United States District Court, D. Massachusetts
MICHELLE LYNN MCNEIL, ESTATE OF MICHAEL H. MCNEIL, SLADE E.W. FERRIS, SHAYLALEE FERRIS, LEIANNA MEIDE, and MIKAYLA FERRIS, Plaintiffs,
BRISTOL COUNTY PROBATE AND FAMILY COURT DIVISION, GINA L. DEROSSI, BARBARA PACHECO, MELINDA J.E. SHEPPARD, JAN DABROWSKI, and JUDGE KATHERINE FIELD, Defendants.
MEMORANDUM AND ORDER
Dennis Saylor IV United States District Judge.
Michelle Lynn McNeil, proceeding pro se, filed a
30-page complaint, purportedly on behalf of herself and
others, arising out of her unsuccessful attempt to become
appointed the personal representative of her father's
estate in an on-going probate matter before the Bristol
County Probate Court. Along with her complaint, plaintiff
filed a motion to proceed in forma pauperis. On
October 3, 2016, the Court issued a memorandum and order
allowing her motion to proceed in forma pauperis and
ordering her to show cause why the complaint should not be
October 26, 2016, plaintiff filed a 59-page response to the
show-cause order. On November 10, 2016, the Court ordered the
plaintiff to file an amended complaint. On November 28, 2016,
plaintiff filed a response and 30-page amended complaint. The
amended complaint identifies Michelle Lynn McNeil and the
Estate of Michael H. McNeil as plaintiffs in the caption. In
addition, Slade E. W. Ferris, Shaylalee Ferris, Leianna
Meide, and Mikayla Ferris have signed the amended complaint
amended complaint asserts ten counts against the Bristol
County Probate and Family Court Division, a Probate Court
Judge, her staff and court personnel, and a court-appointed
personal representative. Specifically, it alleges claims
under 42 U.S.C. § 1983 (Count 1); under the Americans
with Disabilities Act and/or the Rehabilitation Act (Count
2); for “Conscious Pain and Suffering” (Count 3);
for negligence (Count 4); under 21 U.S.C. §846 [sic] and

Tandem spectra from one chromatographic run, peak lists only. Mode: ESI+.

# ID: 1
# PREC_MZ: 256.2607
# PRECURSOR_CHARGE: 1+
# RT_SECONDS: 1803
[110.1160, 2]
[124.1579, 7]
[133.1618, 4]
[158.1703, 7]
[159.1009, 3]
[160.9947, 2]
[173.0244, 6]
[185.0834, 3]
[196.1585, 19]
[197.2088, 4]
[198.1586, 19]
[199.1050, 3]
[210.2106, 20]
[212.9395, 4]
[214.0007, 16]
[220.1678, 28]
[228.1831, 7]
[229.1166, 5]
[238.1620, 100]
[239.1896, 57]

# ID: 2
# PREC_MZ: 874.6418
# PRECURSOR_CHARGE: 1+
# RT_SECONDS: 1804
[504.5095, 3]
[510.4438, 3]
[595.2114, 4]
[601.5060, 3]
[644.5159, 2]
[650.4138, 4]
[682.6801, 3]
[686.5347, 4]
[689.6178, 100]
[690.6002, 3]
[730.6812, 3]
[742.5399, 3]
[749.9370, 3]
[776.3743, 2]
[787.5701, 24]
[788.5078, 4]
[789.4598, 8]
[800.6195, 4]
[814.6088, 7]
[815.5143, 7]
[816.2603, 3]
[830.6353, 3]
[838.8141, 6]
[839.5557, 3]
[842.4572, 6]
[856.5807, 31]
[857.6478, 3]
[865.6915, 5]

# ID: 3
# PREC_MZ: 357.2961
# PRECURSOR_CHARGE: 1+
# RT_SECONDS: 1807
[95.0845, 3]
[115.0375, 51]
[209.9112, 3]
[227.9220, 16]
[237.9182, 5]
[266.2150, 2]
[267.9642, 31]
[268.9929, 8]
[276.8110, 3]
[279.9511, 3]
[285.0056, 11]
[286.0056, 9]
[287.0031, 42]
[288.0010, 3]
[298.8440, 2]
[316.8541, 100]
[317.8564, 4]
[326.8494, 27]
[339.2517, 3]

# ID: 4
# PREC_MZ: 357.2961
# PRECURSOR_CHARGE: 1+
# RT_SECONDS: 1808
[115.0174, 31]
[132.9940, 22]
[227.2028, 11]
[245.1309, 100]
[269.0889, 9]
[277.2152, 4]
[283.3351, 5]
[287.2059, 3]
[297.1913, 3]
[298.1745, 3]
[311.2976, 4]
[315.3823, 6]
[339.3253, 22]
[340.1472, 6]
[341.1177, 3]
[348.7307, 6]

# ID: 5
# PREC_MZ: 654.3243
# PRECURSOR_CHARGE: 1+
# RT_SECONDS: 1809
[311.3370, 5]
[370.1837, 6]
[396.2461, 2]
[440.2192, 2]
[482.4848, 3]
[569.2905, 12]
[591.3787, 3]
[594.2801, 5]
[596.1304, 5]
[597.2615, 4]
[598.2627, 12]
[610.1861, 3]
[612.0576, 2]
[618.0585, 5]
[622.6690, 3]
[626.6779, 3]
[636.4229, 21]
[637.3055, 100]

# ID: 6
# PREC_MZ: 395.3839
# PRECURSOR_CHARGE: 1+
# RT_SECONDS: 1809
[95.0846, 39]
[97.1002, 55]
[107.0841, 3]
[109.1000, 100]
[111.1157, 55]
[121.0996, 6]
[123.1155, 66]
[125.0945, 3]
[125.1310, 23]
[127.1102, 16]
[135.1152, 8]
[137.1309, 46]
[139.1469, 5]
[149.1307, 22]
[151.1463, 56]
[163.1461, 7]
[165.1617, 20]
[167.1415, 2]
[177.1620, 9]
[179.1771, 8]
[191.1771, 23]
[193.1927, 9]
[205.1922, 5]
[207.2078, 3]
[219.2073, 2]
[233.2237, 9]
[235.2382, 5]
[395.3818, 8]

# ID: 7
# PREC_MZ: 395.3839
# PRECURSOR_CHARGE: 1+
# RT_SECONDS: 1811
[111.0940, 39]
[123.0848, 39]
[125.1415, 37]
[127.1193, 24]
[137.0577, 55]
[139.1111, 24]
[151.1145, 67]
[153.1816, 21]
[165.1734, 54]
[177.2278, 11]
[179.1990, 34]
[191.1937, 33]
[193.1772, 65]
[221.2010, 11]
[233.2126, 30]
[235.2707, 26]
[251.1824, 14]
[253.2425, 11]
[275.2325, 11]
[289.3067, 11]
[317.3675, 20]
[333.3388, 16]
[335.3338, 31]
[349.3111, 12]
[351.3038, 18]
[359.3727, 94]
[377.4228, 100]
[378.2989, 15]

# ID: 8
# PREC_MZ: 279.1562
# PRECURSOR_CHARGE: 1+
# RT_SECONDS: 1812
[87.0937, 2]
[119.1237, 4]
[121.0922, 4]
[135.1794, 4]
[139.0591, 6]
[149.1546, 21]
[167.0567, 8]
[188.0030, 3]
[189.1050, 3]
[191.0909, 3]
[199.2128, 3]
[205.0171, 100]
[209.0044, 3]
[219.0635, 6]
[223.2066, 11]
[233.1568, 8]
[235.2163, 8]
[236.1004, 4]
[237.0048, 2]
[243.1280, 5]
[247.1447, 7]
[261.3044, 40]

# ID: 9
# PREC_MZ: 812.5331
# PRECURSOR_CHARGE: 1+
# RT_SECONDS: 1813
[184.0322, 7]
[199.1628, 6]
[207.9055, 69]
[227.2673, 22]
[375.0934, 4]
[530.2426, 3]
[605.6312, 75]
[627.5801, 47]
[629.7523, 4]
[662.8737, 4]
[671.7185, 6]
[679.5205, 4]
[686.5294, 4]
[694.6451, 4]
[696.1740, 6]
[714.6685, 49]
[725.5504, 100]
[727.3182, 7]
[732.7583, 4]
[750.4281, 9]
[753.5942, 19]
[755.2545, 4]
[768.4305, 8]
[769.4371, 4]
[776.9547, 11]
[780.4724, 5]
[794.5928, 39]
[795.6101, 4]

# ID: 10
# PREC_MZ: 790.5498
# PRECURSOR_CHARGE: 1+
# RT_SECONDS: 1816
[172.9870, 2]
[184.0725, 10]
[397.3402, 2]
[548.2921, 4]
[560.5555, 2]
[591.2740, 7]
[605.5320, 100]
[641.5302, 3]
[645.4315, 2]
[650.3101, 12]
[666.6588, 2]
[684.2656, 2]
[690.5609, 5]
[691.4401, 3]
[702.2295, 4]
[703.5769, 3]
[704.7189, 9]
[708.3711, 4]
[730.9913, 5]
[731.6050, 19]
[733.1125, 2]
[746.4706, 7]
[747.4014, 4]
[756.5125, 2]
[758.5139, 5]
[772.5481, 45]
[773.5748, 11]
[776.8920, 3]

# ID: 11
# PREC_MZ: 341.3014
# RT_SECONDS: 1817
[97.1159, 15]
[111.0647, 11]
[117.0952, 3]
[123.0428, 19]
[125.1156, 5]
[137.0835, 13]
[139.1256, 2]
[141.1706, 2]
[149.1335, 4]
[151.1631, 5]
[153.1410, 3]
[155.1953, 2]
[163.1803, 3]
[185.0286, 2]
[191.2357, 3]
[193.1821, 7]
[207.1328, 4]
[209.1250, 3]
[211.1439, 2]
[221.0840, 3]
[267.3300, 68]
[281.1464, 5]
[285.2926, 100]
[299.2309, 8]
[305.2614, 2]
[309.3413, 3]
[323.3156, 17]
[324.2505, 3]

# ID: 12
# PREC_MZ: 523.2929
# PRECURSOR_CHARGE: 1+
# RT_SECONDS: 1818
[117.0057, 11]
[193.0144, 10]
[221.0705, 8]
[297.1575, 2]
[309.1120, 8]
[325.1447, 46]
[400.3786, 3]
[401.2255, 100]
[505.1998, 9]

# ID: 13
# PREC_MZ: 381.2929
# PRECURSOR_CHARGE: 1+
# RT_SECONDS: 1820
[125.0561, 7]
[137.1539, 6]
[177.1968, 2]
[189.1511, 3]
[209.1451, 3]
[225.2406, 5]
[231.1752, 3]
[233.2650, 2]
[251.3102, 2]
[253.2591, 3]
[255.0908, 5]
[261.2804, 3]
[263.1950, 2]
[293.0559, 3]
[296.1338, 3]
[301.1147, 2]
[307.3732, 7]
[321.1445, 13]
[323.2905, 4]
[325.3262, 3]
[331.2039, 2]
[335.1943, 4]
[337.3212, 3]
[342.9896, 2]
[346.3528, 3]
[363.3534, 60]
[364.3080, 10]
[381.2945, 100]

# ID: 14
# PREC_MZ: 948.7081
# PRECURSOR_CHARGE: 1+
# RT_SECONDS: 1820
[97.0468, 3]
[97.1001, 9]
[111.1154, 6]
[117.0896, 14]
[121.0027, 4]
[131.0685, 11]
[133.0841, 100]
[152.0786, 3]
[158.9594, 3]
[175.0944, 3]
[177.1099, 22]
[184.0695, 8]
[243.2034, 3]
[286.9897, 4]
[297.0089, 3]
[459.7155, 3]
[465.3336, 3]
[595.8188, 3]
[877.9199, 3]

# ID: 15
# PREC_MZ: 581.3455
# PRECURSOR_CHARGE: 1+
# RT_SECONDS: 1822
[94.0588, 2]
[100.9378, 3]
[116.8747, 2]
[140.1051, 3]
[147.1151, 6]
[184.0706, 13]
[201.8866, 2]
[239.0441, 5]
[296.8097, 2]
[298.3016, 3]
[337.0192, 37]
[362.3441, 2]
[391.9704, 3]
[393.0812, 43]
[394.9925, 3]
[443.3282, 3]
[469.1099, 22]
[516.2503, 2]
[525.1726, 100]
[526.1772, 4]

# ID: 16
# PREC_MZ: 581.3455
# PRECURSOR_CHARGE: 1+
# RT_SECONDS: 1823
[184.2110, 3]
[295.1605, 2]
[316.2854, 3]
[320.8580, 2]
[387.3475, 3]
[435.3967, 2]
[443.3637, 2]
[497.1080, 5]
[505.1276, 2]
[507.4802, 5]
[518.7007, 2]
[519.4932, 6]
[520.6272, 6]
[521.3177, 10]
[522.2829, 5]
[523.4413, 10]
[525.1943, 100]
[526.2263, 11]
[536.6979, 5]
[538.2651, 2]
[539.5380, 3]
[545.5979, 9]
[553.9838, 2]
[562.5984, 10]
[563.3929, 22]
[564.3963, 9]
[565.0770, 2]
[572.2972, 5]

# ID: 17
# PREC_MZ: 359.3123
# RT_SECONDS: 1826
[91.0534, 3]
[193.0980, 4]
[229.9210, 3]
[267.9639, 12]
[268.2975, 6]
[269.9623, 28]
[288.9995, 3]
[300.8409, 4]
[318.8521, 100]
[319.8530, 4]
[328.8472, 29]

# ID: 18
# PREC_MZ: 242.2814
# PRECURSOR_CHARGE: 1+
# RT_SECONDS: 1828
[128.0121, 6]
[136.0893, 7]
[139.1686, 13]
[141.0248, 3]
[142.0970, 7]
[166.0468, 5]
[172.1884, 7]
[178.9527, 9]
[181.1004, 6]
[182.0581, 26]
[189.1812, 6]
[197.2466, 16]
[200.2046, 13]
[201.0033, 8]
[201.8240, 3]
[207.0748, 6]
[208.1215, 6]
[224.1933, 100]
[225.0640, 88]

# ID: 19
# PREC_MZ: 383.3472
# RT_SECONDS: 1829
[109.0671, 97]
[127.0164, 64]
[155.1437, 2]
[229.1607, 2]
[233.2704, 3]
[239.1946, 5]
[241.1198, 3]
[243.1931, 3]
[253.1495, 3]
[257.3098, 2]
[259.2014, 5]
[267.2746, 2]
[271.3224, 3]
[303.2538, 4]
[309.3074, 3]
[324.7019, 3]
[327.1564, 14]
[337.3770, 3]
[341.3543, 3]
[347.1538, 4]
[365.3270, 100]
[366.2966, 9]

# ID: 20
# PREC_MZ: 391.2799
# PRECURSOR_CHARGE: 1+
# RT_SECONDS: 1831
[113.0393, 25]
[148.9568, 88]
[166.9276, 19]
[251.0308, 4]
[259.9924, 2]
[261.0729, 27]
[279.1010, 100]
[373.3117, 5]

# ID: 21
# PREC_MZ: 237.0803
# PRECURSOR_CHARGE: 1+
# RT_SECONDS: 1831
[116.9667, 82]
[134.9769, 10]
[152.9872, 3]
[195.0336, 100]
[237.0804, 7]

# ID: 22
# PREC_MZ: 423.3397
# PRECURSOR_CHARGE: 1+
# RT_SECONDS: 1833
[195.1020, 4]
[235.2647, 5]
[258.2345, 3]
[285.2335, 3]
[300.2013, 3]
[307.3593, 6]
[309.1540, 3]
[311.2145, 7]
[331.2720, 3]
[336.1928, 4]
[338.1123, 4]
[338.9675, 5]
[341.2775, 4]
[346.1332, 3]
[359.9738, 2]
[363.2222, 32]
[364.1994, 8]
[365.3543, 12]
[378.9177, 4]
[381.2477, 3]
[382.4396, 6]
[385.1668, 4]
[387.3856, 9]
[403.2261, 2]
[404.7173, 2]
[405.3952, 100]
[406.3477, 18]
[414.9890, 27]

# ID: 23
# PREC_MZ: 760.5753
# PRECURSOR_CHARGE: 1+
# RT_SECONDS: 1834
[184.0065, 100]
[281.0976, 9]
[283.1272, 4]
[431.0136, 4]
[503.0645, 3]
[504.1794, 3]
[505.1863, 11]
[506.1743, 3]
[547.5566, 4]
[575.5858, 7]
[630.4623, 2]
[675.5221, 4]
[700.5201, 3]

18 U.S.C. §1962(d) for conspiracy (Count 5); under 18
U.S.C. §73 [sic] for obstruction of justice (Count 6);
for mail fraud/theft of mail under 18 U.S.C. 1708 (Count 7);
theft under 18 U.S.C. §1506 (Count 8);
punitive/exemplary damages (Count 9); and respondeat superior
42 U.S.C. §1983 (Count 10).
matter how those claims are cast, plaintiffs are in essence
contesting the results of the administration of an estate and
the decisions made by the state Probate Court. The probate of
the estate is, apparently, an ongoing proceeding. Plaintiffs
contend that they are being denied their constitutional
rights based on how those proceedings are taking place. They
further contend that Michele McNeil is being subjected to
discrimination under the Americans with Disabilities Act and
Rehabilitation Act by not being accommodated in the ongoing
reasons stated below, all claims asserted in the amended
complaint will be dismissed.
Plaintiff's Complaint Is Subject to
the plaintiff is proceeding in forma pauperis, the
amended complaint is subject to screening. See 28
U.S.C. §1915(e). Under that statute, the court must
dismiss an action if it is malicious or frivolous, fails to
state a claim upon which relief can be granted, or seeks
monetary relief against a defendant who is immune from such
relief. See 28 U.S.C. §1915(e)(2)(B).
The Court must liberally construe the complaint because
plaintiff is proceeding pro se. See Haines v.
Kerner, 404 U.S. 519, 520-21 (1972).
Count 5 (Conspiracy)
purports to allege a conspiracy count pursuant to 21 U.S.C.
§ 846 and a conspiracy under the Racketeer Influenced
and Corrupt Organizations Act, 18 U.S.C. § 1962(d). To
the extent plaintiffs assert a claim under 28 U.S.C. §
846, the complaint fails to state a claim, as that is a
criminal statute relating to drug offenses with no private
right of action. To the extent it purports to allege a RICO
conspiracy, it fares no better. “RICO . . . is a
statute that Congress enacted as a tool in the federal
government's ‘war against organized crime, ' .
. . to help combat enduring criminal conduct.” Home
Orthopedics Corp. v. Rodriguez, 781 F.3d 521, 527 (1st
Cir. 2015) (internal citation omitted). Civil plaintiffs are
entitled to damages if they can prove they were
“injured in their business or property.”
Id. “To state a civil RICO claim . . . a
plaintiff must allege: (1) conduct, (2) of an enterprise, (3)
through a pattern of racketeering activity . . . .”
Id. at 528 (citations and punctuation omitted).
the RICO claim is not properly pleaded under Rule 8(a).
However, even reading the complaint as a whole, the
allegations fail to allege a cause of action under RICO. For
example, as to the only non-immune defendant, Jan Dabrowski,
the complaint does not begin to describe any acts or
omissions that could plausibly be construed as
“conduct” amounting to a “pattern of
racketeering activity.” Accordingly, Count 5 will be
dismissed for failure to state a claim upon which relief can
Counts 6 (Obstruction of Justice), Count 7 (Mail Fraud